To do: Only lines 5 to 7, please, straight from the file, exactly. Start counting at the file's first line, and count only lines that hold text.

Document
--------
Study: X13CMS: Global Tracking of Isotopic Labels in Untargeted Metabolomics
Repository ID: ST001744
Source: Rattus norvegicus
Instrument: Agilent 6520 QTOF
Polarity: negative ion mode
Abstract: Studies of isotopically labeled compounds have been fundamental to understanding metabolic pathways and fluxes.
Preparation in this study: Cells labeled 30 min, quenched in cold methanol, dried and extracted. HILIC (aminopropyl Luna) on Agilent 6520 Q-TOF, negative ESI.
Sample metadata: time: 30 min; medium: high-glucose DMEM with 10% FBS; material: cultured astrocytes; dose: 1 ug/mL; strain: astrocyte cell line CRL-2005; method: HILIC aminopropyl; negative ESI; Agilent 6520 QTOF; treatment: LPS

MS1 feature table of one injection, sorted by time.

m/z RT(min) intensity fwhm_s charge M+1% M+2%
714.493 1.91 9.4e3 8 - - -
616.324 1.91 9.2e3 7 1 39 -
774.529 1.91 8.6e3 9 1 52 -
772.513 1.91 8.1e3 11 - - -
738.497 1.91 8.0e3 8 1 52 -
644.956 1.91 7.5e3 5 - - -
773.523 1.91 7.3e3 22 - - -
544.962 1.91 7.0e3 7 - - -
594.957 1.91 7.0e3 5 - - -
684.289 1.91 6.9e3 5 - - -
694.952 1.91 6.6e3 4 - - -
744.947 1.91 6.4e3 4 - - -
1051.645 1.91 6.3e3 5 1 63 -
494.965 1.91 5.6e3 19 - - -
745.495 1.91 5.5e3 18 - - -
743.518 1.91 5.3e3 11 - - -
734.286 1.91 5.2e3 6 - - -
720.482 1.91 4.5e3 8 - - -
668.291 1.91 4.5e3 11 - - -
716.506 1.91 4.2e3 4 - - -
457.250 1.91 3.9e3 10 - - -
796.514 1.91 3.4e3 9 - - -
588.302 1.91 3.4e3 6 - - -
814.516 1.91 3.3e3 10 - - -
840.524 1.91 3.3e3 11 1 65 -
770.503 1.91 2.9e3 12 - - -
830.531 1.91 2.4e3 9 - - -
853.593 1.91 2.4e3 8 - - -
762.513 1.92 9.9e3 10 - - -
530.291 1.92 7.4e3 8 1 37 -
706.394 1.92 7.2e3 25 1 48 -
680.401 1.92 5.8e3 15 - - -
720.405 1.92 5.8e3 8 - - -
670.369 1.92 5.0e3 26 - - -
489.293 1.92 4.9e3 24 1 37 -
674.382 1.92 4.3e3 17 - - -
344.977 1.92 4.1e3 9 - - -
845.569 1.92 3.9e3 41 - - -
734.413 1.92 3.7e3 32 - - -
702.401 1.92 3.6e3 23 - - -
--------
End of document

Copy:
Polarity: negative ion mode
Abstract: Studies of isotopically labeled compounds have been fundamental to understanding metabolic pathways and fluxes.
Preparation in this study: Cells labeled 30 min, quenched in cold methanol, dried and extracted. HILIC (aminopropyl Luna) on Agilent 6520 Q-TOF, negative ESI.